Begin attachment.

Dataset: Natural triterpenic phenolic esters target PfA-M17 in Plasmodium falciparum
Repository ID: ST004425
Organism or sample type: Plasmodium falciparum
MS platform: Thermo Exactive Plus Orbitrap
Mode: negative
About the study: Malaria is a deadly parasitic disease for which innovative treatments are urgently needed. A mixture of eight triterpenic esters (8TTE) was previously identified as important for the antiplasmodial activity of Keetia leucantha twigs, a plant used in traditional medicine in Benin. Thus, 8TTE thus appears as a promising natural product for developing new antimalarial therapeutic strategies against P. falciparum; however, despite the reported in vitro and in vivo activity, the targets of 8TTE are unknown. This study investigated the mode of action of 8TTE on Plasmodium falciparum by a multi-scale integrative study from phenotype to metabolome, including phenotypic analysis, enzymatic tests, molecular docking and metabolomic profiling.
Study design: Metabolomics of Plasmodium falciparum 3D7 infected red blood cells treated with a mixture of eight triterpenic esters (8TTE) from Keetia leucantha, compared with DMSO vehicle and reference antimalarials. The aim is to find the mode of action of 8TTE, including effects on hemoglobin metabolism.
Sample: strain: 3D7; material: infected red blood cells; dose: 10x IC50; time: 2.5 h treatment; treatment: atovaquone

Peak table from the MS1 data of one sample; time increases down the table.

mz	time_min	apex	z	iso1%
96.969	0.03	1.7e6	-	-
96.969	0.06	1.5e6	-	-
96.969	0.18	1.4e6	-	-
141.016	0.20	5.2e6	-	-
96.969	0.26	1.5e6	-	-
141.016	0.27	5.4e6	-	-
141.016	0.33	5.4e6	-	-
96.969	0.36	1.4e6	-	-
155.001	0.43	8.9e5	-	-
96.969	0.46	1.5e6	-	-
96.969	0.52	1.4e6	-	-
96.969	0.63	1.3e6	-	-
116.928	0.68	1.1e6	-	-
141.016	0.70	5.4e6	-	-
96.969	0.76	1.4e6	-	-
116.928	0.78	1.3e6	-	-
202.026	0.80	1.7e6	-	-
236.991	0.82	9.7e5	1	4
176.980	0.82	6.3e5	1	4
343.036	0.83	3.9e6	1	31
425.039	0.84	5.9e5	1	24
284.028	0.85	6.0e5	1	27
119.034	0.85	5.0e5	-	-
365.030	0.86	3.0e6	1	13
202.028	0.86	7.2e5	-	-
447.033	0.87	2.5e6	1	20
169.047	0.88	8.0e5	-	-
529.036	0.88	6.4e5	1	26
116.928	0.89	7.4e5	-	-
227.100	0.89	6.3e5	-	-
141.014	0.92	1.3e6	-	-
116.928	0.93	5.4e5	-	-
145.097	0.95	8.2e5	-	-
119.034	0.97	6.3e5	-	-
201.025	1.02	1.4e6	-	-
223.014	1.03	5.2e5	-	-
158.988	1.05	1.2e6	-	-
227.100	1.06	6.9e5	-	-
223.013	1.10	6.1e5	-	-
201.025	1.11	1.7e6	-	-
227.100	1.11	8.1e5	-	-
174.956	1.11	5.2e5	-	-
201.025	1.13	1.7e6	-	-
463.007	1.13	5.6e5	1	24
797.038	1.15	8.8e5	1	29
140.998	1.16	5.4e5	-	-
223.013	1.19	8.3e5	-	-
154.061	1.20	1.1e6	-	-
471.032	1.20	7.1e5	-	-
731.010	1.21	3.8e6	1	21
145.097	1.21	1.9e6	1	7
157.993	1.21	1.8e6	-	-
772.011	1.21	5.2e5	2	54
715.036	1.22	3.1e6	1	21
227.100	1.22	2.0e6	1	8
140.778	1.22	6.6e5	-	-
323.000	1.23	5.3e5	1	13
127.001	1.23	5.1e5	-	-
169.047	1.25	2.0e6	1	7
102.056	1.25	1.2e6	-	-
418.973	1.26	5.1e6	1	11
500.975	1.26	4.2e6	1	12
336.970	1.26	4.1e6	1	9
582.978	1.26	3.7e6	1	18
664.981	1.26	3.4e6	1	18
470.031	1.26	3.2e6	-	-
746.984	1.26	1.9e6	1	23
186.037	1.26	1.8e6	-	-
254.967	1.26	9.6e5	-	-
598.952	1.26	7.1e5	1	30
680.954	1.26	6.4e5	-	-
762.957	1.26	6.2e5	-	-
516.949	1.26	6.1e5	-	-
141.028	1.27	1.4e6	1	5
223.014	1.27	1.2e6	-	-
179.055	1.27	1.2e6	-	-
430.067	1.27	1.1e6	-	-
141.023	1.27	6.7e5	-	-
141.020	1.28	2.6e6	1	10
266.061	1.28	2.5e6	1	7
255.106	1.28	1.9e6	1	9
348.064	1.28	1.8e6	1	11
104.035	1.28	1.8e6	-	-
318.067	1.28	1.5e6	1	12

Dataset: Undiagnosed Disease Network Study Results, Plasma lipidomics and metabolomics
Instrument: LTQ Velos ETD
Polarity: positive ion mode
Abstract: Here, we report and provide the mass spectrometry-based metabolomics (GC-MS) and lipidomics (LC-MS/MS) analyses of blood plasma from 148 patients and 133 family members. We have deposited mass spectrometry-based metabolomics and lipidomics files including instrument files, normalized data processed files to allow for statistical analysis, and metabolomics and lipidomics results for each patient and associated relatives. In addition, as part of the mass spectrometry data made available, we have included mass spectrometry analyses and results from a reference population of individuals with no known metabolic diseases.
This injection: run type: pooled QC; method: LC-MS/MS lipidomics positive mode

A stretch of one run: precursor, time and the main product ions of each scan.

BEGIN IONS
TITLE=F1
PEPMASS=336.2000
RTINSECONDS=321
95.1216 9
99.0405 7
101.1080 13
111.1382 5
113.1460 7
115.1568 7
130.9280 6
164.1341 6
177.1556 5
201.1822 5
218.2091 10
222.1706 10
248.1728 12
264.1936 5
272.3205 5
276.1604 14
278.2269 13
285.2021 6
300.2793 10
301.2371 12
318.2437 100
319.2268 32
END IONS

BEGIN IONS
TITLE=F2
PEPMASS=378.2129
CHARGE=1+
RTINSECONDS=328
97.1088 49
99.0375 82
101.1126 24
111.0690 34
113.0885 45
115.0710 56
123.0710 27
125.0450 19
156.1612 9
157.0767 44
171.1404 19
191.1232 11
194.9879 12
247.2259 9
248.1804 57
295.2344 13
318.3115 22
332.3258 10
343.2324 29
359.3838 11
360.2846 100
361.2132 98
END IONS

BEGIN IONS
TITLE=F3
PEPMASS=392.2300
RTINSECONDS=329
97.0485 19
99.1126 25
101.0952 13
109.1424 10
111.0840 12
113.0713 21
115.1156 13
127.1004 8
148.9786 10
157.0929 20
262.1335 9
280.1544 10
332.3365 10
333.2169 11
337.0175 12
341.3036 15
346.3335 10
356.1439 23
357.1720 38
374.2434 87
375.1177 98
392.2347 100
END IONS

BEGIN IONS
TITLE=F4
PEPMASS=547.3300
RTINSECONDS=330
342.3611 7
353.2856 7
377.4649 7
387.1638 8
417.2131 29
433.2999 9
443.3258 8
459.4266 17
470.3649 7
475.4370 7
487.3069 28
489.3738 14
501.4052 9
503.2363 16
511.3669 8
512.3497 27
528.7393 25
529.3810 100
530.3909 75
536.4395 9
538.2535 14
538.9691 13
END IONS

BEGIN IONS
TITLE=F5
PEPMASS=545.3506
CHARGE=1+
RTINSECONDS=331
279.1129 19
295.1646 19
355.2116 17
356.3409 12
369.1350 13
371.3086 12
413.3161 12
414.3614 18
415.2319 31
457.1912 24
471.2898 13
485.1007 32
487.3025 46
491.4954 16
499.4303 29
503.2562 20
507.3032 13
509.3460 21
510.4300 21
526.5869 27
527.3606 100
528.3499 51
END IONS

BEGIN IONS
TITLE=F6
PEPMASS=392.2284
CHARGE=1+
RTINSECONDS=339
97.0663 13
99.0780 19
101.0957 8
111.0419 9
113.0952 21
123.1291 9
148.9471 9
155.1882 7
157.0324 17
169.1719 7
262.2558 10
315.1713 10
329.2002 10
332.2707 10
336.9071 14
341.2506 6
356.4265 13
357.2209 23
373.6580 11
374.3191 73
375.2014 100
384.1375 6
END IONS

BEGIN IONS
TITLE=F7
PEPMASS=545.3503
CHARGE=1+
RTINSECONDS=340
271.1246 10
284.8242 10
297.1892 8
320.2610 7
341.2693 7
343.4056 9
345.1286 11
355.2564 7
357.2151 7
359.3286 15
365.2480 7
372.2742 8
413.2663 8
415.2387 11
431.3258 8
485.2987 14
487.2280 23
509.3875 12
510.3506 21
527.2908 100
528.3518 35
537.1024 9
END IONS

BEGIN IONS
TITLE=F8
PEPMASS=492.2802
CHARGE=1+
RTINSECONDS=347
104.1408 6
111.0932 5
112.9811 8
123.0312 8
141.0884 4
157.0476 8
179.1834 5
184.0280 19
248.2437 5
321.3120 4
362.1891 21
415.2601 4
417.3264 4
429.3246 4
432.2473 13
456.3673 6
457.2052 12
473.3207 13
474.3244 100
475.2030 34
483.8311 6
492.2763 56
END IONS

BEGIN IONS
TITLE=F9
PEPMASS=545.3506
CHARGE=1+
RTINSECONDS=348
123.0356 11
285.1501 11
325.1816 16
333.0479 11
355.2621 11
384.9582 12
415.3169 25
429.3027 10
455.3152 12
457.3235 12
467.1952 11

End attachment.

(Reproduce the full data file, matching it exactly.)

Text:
Dataset: Natural triterpenic phenolic esters target PfA-M17 in Plasmodium falciparum
Repository ID: ST004425
Organism or sample type: Plasmodium falciparum
MS platform: Thermo Exactive Plus Orbitrap
Mode: negative
About the study: Malaria is a deadly parasitic disease for which innovative treatments are urgently needed. A mixture of eight triterpenic esters (8TTE) was previously identified as important for the antiplasmodial activity of Keetia leucantha twigs, a plant used in traditional medicine in Benin. Thus, 8TTE thus appears as a promising natural product for developing new antimalarial therapeutic strategies against P. falciparum; however, despite the reported in vitro and in vivo activity, the targets of 8TTE are unknown. This study investigated the mode of action of 8TTE on Plasmodium falciparum by a multi-scale integrative study from phenotype to metabolome, including phenotypic analysis, enzymatic tests, molecular docking and metabolomic profiling.
Study design: Metabolomics of Plasmodium falciparum 3D7 infected red blood cells treated with a mixture of eight triterpenic esters (8TTE) from Keetia leucantha, compared with DMSO vehicle and reference antimalarials. The aim is to find the mode of action of 8TTE, including effects on hemoglobin metabolism.
Sample: strain: 3D7; material: infected red blood cells; dose: 10x IC50; time: 2.5 h treatment; treatment: atovaquone

Peak table from the MS1 data of one sample; time increases down the table.

mz	time_min	apex	z	iso1%
96.969	0.03	1.7e6	-	-
96.969	0.06	1.5e6	-	-
96.969	0.18	1.4e6	-	-
141.016	0.20	5.2e6	-	-
96.969	0.26	1.5e6	-	-
141.016	0.27	5.4e6	-	-
141.016	0.33	5.4e6	-	-
96.969	0.36	1.4e6	-	-
155.001	0.43	8.9e5	-	-
96.969	0.46	1.5e6	-	-
96.969	0.52	1.4e6	-	-
96.969	0.63	1.3e6	-	-
116.928	0.68	1.1e6	-	-
141.016	0.70	5.4e6	-	-
96.969	0.76	1.4e6	-	-
116.928	0.78	1.3e6	-	-
202.026	0.80	1.7e6	-	-
236.991	0.82	9.7e5	1	4
176.980	0.82	6.3e5	1	4
343.036	0.83	3.9e6	1	31
425.039	0.84	5.9e5	1	24
284.028	0.85	6.0e5	1	27
119.034	0.85	5.0e5	-	-
365.030	0.86	3.0e6	1	13
202.028	0.86	7.2e5	-	-
447.033	0.87	2.5e6	1	20
169.047	0.88	8.0e5	-	-
529.036	0.88	6.4e5	1	26
116.928	0.89	7.4e5	-	-
227.100	0.89	6.3e5	-	-
141.014	0.92	1.3e6	-	-
116.928	0.93	5.4e5	-	-
145.097	0.95	8.2e5	-	-
119.034	0.97	6.3e5	-	-
201.025	1.02	1.4e6	-	-
223.014	1.03	5.2e5	-	-
158.988	1.05	1.2e6	-	-
227.100	1.06	6.9e5	-	-
223.013	1.10	6.1e5	-	-
201.025	1.11	1.7e6	-	-
227.100	1.11	8.1e5	-	-
174.956	1.11	5.2e5	-	-
201.025	1.13	1.7e6	-	-
463.007	1.13	5.6e5	1	24
797.038	1.15	8.8e5	1	29
140.998	1.16	5.4e5	-	-
223.013	1.19	8.3e5	-	-
154.061	1.20	1.1e6	-	-
471.032	1.20	7.1e5	-	-
731.010	1.21	3.8e6	1	21
145.097	1.21	1.9e6	1	7
157.993	1.21	1.8e6	-	-
772.011	1.21	5.2e5	2	54
715.036	1.22	3.1e6	1	21
227.100	1.22	2.0e6	1	8
140.778	1.22	6.6e5	-	-
323.000	1.23	5.3e5	1	13
127.001	1.23	5.1e5	-	-
169.047	1.25	2.0e6	1	7
102.056	1.25	1.2e6	-	-
418.973	1.26	5.1e6	1	11
500.975	1.26	4.2e6	1	12
336.970	1.26	4.1e6	1	9
582.978	1.26	3.7e6	1	18
664.981	1.26	3.4e6	1	18
470.031	1.26	3.2e6	-	-
746.984	1.26	1.9e6	1	23
186.037	1.26	1.8e6	-	-
254.967	1.26	9.6e5	-	-
598.952	1.26	7.1e5	1	30
680.954	1.26	6.4e5	-	-
762.957	1.26	6.2e5	-	-
516.949	1.26	6.1e5	-	-
141.028	1.27	1.4e6	1	5
223.014	1.27	1.2e6	-	-
179.055	1.27	1.2e6	-	-
430.067	1.27	1.1e6	-	-
141.023	1.27	6.7e5	-	-
141.020	1.28	2.6e6	1	10
266.061	1.28	2.5e6	1	7
255.106	1.28	1.9e6	1	9
348.064	1.28	1.8e6	1	11
104.035	1.28	1.8e6	-	-
318.067	1.28	1.5e6	1	12

Dataset: Undiagnosed Disease Network Study Results, Plasma lipidomics and metabolomics
Instrument: LTQ Velos ETD
Polarity: positive ion mode
Abstract: Here, we report and provide the mass spectrometry-based metabolomics (GC-MS) and lipidomics (LC-MS/MS) analyses of blood plasma from 148 patients and 133 family members. We have deposited mass spectrometry-based metabolomics and lipidomics files including instrument files, normalized data processed files to allow for statistical analysis, and metabolomics and lipidomics results for each patient and associated relatives. In addition, as part of the mass spectrometry data made available, we have included mass spectrometry analyses and results from a reference population of individuals with no known metabolic diseases.
This injection: run type: pooled QC; method: LC-MS/MS lipidomics positive mode

A stretch of one run: precursor, time and the main product ions of each scan.

BEGIN IONS
TITLE=F1
PEPMASS=336.2000
RTINSECONDS=321
95.1216 9
99.0405 7
101.1080 13
111.1382 5
113.1460 7
115.1568 7
130.9280 6
164.1341 6
177.1556 5
201.1822 5
218.2091 10
222.1706 10
248.1728 12
264.1936 5
272.3205 5
276.1604 14
278.2269 13
285.2021 6
300.2793 10
301.2371 12
318.2437 100
319.2268 32
END IONS

BEGIN IONS
TITLE=F2
PEPMASS=378.2129
CHARGE=1+
RTINSECONDS=328
97.1088 49
99.0375 82
101.1126 24
111.0690 34
113.0885 45
115.0710 56
123.0710 27
125.0450 19
156.1612 9
157.0767 44
171.1404 19
191.1232 11
194.9879 12
247.2259 9
248.1804 57
295.2344 13
318.3115 22
332.3258 10
343.2324 29
359.3838 11
360.2846 100
361.2132 98
END IONS

BEGIN IONS
TITLE=F3
PEPMASS=392.2300
RTINSECONDS=329
97.0485 19
99.1126 25
101.0952 13
109.1424 10
111.0840 12
113.0713 21
115.1156 13
127.1004 8
148.9786 10
157.0929 20
262.1335 9
280.1544 10
332.3365 10
333.2169 11
337.0175 12
341.3036 15
346.3335 10
356.1439 23
357.1720 38
374.2434 87
375.1177 98
392.2347 100
END IONS

BEGIN IONS
TITLE=F4
PEPMASS=547.3300
RTINSECONDS=330
342.3611 7
353.2856 7
377.4649 7
387.1638 8
417.2131 29
433.2999 9
443.3258 8
459.4266 17
470.3649 7
475.4370 7
487.3069 28
489.3738 14
501.4052 9
503.2363 16
511.3669 8
512.3497 27
528.7393 25
529.3810 100
530.3909 75
536.4395 9
538.2535 14
538.9691 13
END IONS

BEGIN IONS
TITLE=F5
PEPMASS=545.3506
CHARGE=1+
RTINSECONDS=331
279.1129 19
295.1646 19
355.2116 17
356.3409 12
369.1350 13
371.3086 12
413.3161 12
414.3614 18
415.2319 31
457.1912 24
471.2898 13
485.1007 32
487.3025 46
491.4954 16
499.4303 29
503.2562 20
507.3032 13
509.3460 21
510.4300 21
526.5869 27
527.3606 100
528.3499 51
END IONS

BEGIN IONS
TITLE=F6
PEPMASS=392.2284
CHARGE=1+
RTINSECONDS=339
97.0663 13
99.0780 19
101.0957 8
111.0419 9
113.0952 21
123.1291 9
148.9471 9
155.1882 7
157.0324 17
169.1719 7
262.2558 10
315.1713 10
329.2002 10
332.2707 10
336.9071 14
341.2506 6
356.4265 13
357.2209 23
373.6580 11
374.3191 73
375.2014 100
384.1375 6
END IONS

BEGIN IONS
TITLE=F7
PEPMASS=545.3503
CHARGE=1+
RTINSECONDS=340
271.1246 10
284.8242 10
297.1892 8
320.2610 7
341.2693 7
343.4056 9
345.1286 11
355.2564 7
357.2151 7
359.3286 15
365.2480 7
372.2742 8
413.2663 8
415.2387 11
431.3258 8
485.2987 14
487.2280 23
509.3875 12
510.3506 21
527.2908 100
528.3518 35
537.1024 9
END IONS

BEGIN IONS
TITLE=F8
PEPMASS=492.2802
CHARGE=1+
RTINSECONDS=347
104.1408 6
111.0932 5
112.9811 8
123.0312 8
141.0884 4
157.0476 8
179.1834 5
184.0280 19
248.2437 5
321.3120 4
362.1891 21
415.2601 4
417.3264 4
429.3246 4
432.2473 13
456.3673 6
457.2052 12
473.3207 13
474.3244 100
475.2030 34
483.8311 6
492.2763 56
END IONS

BEGIN IONS
TITLE=F9
PEPMASS=545.3506
CHARGE=1+
RTINSECONDS=348
123.0356 11
285.1501 11
325.1816 16
333.0479 11
355.2621 11
384.9582 12
415.3169 25
429.3027 10
455.3152 12
457.3235 12
467.1952 11